Given the importance of Sarasota’s beaches to the County’s tourism-based economy, ensuring public access to those beaches should be of great concern to the Sarasota County Commission. And yet the Commission recently passed Ordinance No. 2021-034, allowing beachfront property owners to post more signs. An incidental sign ordinance does not sound like a threat to public beach use. But when these signs include familiar jingles such as 'Private Property' and 'No Trespassing', the threat is clear. The new ordinance allows people to erect four incidental signs on their beach property without a permit. Additionally, they may erect 8-foot-tall flags and one sign for every 500 feet along the border of the property. The ordinance passed unanimously.
Imagine a warm, sunny mid-February afternoon at your favorite Sarasota beach. You are lying on your beach towel surrounded by beach toys watching your children frolic in the water. As the tide comes in, it touches your towel, so you move your beach paraphernalia back toward the drier portion of the beach. Your children join you, and suddenly, from the balcony of a home behind you, you hear, “Yo! Can't you see the 'No Trespassing' signs. Get off my property!” You look around, surprised. Just a few minutes ago, you were having a fine day at the beach. Now you have unwittingly waltzed into the extraordinarily complex battleground of competing property rights.
Now for a deeper dive into what just happened. At first, you were probably on land held for your benefit by the State of Florida. Florida’s Public Trust doctrine protects public access along the shore seaward of the Mean High Water Line. But, as soon as you moved landward of the Mean High Water Line, you may have entered private property. You may be uncertain of the land ownership, if this beach has ever been nourished. After publicly funded beach nourishment, private property that is seaward of the Erosion Control Line is no longer private. Regardless of where all these invisible lines are, you know that you and your parents before you have been coming to this beach for decades! Certainly, you have some claim to put your towel here. This is the rationale behind the Customary Use doctrine. If the beach has been recreationally used by the public in a manner that is “ancient, reasonable, without interruption and free from dispute,” your use of the dry sandy beach should not be interfered with by the owner, even if you are on their private property.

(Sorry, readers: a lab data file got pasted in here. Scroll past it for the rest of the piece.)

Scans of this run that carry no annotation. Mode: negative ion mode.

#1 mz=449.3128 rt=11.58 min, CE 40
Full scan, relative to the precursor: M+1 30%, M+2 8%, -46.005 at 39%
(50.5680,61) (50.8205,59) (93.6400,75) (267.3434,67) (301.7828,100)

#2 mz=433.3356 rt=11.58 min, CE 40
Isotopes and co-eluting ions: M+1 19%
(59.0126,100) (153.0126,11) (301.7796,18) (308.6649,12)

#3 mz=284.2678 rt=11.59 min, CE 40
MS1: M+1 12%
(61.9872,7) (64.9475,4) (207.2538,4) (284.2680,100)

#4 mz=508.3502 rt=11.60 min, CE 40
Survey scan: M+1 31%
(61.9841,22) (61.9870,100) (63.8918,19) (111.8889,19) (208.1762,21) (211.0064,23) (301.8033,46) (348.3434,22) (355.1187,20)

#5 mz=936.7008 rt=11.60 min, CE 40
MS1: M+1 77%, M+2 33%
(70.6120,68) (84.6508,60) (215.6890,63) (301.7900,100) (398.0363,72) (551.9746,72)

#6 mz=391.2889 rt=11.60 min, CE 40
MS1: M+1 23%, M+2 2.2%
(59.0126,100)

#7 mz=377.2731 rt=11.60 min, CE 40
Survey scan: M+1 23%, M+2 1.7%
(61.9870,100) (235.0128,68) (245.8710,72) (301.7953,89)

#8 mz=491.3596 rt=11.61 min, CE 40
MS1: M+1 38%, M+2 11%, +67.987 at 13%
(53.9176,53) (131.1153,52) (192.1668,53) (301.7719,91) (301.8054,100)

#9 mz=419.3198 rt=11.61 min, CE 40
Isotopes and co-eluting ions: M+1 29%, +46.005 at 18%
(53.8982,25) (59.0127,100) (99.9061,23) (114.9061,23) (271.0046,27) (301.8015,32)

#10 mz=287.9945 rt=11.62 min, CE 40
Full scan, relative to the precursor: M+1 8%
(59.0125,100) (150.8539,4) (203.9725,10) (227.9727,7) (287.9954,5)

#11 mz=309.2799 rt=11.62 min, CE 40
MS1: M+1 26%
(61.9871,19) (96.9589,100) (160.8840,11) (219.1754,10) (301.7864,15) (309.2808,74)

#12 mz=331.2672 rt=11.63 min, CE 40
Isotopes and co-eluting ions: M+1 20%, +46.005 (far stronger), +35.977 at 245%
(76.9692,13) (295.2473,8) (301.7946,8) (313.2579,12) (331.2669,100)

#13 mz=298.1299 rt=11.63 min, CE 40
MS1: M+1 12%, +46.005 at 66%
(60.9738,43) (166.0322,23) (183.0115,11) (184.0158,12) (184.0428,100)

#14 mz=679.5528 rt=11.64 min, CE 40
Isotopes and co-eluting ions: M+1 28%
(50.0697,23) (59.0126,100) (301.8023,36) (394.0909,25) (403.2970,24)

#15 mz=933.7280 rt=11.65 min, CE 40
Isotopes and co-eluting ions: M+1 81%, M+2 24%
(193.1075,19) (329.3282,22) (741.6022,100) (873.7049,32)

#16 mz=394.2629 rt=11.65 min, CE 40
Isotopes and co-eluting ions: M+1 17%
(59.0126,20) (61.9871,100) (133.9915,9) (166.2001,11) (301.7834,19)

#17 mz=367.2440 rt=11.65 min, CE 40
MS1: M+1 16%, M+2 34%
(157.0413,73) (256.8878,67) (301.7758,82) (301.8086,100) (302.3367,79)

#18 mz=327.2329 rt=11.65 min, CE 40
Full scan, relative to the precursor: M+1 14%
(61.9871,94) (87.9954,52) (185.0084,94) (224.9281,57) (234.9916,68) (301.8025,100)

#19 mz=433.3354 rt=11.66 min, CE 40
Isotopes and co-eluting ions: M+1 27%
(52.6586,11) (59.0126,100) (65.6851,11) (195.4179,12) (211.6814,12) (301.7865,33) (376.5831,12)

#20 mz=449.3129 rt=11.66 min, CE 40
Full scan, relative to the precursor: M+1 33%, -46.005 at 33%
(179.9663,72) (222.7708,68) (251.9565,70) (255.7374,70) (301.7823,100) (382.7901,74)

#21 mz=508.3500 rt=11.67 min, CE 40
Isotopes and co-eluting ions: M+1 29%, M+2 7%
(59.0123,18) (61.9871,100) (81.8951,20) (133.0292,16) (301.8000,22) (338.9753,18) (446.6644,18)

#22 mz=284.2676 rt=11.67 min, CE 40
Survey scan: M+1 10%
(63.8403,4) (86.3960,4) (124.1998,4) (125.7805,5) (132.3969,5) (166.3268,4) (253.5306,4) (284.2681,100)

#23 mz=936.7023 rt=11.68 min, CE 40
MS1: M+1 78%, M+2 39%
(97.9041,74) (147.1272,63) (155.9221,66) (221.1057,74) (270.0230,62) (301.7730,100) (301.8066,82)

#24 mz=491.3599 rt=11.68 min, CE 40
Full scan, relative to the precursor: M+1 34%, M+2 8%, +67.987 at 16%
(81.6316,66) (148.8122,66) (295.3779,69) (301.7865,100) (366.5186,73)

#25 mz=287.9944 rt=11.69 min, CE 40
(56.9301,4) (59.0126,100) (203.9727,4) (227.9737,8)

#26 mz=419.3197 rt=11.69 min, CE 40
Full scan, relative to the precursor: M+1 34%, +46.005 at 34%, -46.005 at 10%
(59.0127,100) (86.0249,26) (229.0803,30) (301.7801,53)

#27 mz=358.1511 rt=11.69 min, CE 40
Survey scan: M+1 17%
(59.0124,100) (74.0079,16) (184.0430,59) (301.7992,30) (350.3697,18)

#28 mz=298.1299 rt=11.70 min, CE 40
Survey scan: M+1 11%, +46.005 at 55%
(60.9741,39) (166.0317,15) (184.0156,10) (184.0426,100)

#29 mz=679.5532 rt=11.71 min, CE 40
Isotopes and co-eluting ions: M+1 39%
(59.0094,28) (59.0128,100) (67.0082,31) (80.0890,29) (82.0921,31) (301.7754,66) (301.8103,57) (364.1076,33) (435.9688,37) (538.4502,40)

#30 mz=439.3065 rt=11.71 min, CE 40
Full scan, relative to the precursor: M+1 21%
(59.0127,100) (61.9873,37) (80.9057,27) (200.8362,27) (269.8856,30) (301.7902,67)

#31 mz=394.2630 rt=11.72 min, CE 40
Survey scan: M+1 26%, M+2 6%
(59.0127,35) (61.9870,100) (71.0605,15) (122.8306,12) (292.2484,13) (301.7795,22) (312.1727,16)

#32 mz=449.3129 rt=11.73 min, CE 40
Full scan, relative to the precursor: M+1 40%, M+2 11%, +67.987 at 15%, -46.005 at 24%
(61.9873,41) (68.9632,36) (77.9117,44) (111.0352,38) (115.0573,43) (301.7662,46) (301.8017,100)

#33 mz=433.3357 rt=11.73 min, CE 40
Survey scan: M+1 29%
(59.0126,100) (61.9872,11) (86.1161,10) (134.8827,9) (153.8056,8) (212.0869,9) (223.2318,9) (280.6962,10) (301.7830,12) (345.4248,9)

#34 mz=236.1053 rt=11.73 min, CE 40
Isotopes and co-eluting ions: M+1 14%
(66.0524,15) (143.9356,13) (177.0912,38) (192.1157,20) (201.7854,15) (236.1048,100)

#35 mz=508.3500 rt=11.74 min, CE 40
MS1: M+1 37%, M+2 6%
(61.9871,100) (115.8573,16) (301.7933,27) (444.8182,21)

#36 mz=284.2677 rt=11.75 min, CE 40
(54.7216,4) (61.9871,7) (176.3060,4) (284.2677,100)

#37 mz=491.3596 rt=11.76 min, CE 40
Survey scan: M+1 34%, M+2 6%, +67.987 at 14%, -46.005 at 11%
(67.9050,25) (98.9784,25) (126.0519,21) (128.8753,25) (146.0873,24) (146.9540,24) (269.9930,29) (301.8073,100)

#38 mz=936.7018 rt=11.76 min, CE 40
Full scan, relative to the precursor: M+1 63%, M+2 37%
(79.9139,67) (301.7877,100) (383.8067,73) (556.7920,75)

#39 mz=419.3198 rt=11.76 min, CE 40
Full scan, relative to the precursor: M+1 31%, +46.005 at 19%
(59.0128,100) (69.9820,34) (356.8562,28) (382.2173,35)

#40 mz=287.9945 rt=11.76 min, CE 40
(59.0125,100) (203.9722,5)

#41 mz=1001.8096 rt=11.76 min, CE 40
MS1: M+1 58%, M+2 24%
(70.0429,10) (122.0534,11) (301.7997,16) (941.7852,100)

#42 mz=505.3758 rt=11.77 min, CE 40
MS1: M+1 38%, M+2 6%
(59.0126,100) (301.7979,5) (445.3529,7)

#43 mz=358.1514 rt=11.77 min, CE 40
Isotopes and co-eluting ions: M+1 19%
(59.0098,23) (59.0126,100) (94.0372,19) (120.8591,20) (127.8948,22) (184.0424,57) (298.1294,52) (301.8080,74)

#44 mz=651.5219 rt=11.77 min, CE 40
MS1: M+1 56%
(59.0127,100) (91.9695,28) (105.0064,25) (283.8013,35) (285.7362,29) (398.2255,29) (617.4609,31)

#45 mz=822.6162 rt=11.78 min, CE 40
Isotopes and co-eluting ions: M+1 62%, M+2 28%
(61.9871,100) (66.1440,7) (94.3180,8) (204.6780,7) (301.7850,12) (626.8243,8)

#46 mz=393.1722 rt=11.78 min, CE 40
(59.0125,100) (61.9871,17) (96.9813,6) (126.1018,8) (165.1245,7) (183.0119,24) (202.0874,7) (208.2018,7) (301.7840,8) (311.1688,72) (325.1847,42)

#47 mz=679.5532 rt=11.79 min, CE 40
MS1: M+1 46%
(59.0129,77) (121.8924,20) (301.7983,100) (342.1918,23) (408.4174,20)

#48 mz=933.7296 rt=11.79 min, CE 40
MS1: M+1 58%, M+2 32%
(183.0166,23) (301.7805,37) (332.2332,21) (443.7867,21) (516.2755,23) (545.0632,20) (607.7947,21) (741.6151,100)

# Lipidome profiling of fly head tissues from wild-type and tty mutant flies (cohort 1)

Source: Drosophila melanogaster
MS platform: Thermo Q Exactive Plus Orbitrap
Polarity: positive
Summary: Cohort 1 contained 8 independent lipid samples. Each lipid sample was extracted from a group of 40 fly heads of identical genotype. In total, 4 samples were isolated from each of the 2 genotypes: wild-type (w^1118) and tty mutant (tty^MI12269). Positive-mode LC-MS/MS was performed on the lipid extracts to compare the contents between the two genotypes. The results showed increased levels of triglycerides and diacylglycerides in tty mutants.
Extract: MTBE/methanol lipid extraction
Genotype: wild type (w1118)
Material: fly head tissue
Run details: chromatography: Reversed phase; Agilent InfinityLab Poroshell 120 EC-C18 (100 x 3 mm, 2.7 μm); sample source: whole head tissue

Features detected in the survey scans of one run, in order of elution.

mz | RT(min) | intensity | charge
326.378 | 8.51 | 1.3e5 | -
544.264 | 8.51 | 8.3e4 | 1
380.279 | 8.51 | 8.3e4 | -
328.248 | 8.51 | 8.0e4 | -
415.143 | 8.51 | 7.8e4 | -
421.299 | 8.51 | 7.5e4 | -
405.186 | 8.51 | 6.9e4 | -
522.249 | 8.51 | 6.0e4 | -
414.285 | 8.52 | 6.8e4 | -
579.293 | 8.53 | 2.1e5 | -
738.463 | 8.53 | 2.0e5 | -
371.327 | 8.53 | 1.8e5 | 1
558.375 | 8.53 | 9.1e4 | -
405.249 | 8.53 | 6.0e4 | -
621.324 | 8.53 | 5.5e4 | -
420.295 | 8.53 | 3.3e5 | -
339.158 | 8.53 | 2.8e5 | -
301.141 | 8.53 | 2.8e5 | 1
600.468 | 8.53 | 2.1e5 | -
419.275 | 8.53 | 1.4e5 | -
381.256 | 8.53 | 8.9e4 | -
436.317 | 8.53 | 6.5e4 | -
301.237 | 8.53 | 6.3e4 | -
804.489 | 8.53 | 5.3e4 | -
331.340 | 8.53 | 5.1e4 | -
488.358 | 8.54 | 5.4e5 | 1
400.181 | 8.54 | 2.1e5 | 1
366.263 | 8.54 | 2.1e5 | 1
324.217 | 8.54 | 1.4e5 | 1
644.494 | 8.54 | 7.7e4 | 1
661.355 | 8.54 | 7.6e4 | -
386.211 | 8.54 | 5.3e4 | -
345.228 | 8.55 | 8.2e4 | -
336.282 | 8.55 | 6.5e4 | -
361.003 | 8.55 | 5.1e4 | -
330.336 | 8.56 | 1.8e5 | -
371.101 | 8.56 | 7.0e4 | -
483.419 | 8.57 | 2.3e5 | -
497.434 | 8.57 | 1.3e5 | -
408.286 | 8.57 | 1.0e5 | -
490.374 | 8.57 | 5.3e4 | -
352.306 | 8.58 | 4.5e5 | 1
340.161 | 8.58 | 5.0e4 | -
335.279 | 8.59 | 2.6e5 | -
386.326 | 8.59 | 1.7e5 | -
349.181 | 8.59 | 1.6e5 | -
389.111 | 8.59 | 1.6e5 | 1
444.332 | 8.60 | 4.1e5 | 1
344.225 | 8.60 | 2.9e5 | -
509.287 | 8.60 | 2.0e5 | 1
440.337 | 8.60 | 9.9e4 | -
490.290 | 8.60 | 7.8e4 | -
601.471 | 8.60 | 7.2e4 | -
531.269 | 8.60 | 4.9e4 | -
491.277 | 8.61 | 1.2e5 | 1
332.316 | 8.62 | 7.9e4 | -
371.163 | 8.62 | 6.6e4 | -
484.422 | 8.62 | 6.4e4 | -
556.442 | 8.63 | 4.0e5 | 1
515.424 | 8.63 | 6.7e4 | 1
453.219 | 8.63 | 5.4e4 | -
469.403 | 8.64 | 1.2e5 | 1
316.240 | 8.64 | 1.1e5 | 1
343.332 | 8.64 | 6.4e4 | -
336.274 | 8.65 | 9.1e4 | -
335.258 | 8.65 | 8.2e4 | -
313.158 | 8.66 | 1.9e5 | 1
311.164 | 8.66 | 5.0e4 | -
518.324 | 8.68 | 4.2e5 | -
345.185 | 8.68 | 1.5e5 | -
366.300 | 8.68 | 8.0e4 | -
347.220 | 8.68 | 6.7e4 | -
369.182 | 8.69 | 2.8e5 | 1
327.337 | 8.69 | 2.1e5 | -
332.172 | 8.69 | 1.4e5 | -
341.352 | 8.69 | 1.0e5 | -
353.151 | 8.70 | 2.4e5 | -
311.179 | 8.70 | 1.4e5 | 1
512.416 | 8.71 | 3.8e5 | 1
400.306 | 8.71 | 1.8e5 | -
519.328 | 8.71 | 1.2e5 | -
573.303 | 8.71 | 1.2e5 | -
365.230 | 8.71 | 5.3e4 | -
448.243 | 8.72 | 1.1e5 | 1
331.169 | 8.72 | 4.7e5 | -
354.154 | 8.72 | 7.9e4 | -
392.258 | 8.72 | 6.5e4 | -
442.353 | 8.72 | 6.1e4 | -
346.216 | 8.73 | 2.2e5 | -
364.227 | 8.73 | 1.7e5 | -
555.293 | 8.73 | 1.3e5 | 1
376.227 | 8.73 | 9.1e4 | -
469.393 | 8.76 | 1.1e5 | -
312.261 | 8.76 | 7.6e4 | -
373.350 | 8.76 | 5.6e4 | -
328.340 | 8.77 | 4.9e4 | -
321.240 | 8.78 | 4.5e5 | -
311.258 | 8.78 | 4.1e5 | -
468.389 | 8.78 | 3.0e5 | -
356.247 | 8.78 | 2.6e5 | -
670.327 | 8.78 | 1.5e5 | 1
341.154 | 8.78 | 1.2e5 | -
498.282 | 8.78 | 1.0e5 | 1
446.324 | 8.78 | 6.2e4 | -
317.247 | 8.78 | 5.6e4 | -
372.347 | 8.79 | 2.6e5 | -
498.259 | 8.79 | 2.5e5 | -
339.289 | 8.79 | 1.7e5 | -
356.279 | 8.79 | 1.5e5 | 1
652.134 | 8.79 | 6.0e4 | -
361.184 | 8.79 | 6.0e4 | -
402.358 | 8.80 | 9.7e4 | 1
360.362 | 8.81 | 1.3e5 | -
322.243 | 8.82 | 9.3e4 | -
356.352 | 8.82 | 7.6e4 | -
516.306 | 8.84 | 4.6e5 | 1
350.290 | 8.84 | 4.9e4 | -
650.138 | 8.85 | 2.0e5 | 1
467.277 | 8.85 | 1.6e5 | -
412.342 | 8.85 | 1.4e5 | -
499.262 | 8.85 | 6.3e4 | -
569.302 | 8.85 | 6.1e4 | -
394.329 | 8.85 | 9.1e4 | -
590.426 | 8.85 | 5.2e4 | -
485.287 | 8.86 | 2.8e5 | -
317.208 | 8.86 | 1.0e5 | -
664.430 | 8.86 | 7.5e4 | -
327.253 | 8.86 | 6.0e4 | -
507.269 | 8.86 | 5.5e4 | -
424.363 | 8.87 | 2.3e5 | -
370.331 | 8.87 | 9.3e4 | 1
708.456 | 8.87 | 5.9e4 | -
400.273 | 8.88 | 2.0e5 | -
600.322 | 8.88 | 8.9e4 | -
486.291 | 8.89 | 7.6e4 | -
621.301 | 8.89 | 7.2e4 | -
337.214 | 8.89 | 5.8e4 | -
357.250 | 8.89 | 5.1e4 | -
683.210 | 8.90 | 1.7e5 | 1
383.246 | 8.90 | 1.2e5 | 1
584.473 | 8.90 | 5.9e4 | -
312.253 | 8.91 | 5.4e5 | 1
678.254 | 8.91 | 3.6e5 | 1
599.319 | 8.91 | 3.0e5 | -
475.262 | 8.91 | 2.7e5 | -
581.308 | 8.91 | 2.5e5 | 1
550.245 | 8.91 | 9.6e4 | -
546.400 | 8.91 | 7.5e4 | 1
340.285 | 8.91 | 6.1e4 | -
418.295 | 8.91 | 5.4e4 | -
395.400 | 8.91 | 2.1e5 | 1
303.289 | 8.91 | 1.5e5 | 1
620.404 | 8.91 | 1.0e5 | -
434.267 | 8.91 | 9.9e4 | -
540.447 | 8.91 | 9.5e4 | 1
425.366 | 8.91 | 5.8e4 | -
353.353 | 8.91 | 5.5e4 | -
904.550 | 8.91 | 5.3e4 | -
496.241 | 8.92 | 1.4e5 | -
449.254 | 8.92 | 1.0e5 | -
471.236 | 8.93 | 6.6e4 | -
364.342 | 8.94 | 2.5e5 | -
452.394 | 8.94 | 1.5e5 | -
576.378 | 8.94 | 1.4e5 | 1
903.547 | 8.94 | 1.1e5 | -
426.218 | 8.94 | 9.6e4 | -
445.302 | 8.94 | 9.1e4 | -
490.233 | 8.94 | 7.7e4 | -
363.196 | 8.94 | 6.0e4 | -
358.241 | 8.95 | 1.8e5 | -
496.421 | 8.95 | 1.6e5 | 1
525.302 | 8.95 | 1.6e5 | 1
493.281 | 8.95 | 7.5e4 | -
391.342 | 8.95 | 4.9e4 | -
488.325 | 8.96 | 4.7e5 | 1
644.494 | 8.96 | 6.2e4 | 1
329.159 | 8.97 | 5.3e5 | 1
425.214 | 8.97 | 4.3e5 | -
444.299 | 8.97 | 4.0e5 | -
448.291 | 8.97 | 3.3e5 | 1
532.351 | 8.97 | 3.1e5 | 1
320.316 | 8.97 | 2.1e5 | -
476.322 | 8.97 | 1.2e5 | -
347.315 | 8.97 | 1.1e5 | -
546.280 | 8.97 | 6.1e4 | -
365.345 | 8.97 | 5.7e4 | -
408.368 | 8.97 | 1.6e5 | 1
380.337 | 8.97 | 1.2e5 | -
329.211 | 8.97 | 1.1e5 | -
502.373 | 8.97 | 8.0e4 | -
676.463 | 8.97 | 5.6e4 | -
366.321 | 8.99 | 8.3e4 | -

As evidenced by the example above, in Florida, beach ownership does not necessarily confer an absolute right to exclude others. This brings us back to the new Sarasota County sign ordinance. Do we want beach property owners marking off their private property boundaries, when that may have nothing to do with the public's right to enjoy that property? Shell Beach has been embroiled in such controversy for years now. North Casey Key property owners hired private security to tell folks walking over from Turtle Beach that they were no longer allowed on any portion of that beach. With the new Sarasota sign ordinance, law enforcement is in an unenviable spot. What do they protect - the public's ability to fully enjoy our treasured beaches or the private property claims of landowners? Most people will not want to risk getting arrested if there is a 'No Trespassing' sign, even if their presence on the beach is perfectly legal. They may steer clear of such beaches entirely. This ordinance will have a chilling effect on residents' use of our beaches. With enough 'No Trespassing' signs, tourists may be put off enough to never come back.
In essence, the Sarasota County Commission, with its new sign ordinance, has chosen to take the side of beachfront landowners who may or may not care about the Customary Use doctrine. The Commission has given the nod to property owners who may wrongly treat the public as trespassers on the beach. Given Customary Use rights to the beach and the possibility of endless disputes based on incorrectly placed 'Private Property' signs, the County has an obligation to the public to ensure that these signs will not be the basis for removing members of the public from Sarasota beaches. If called to the beach, officers can cite Customary Use and allow the public to remain. The Commissioners have an obligation to craft a much better ordinance and policies that both protect the public's Customary Use along a changing shoreline as well as address the various concerns of beachfront property owners including liability issues, fair taxation, and conduct on the beach. The County must do better. Until then, wind your way down to your favorite beach and enjoy the glory.
For an excellent overview of the legal backdrop for recent controversies over public beach use in Florida, see Recreational Rights to the Dry Sand Beach in Florida: Property, Custom and Controversy by Alyson C. Flournoy, Thomas T. Ankersen, and Sasha Alvarenga.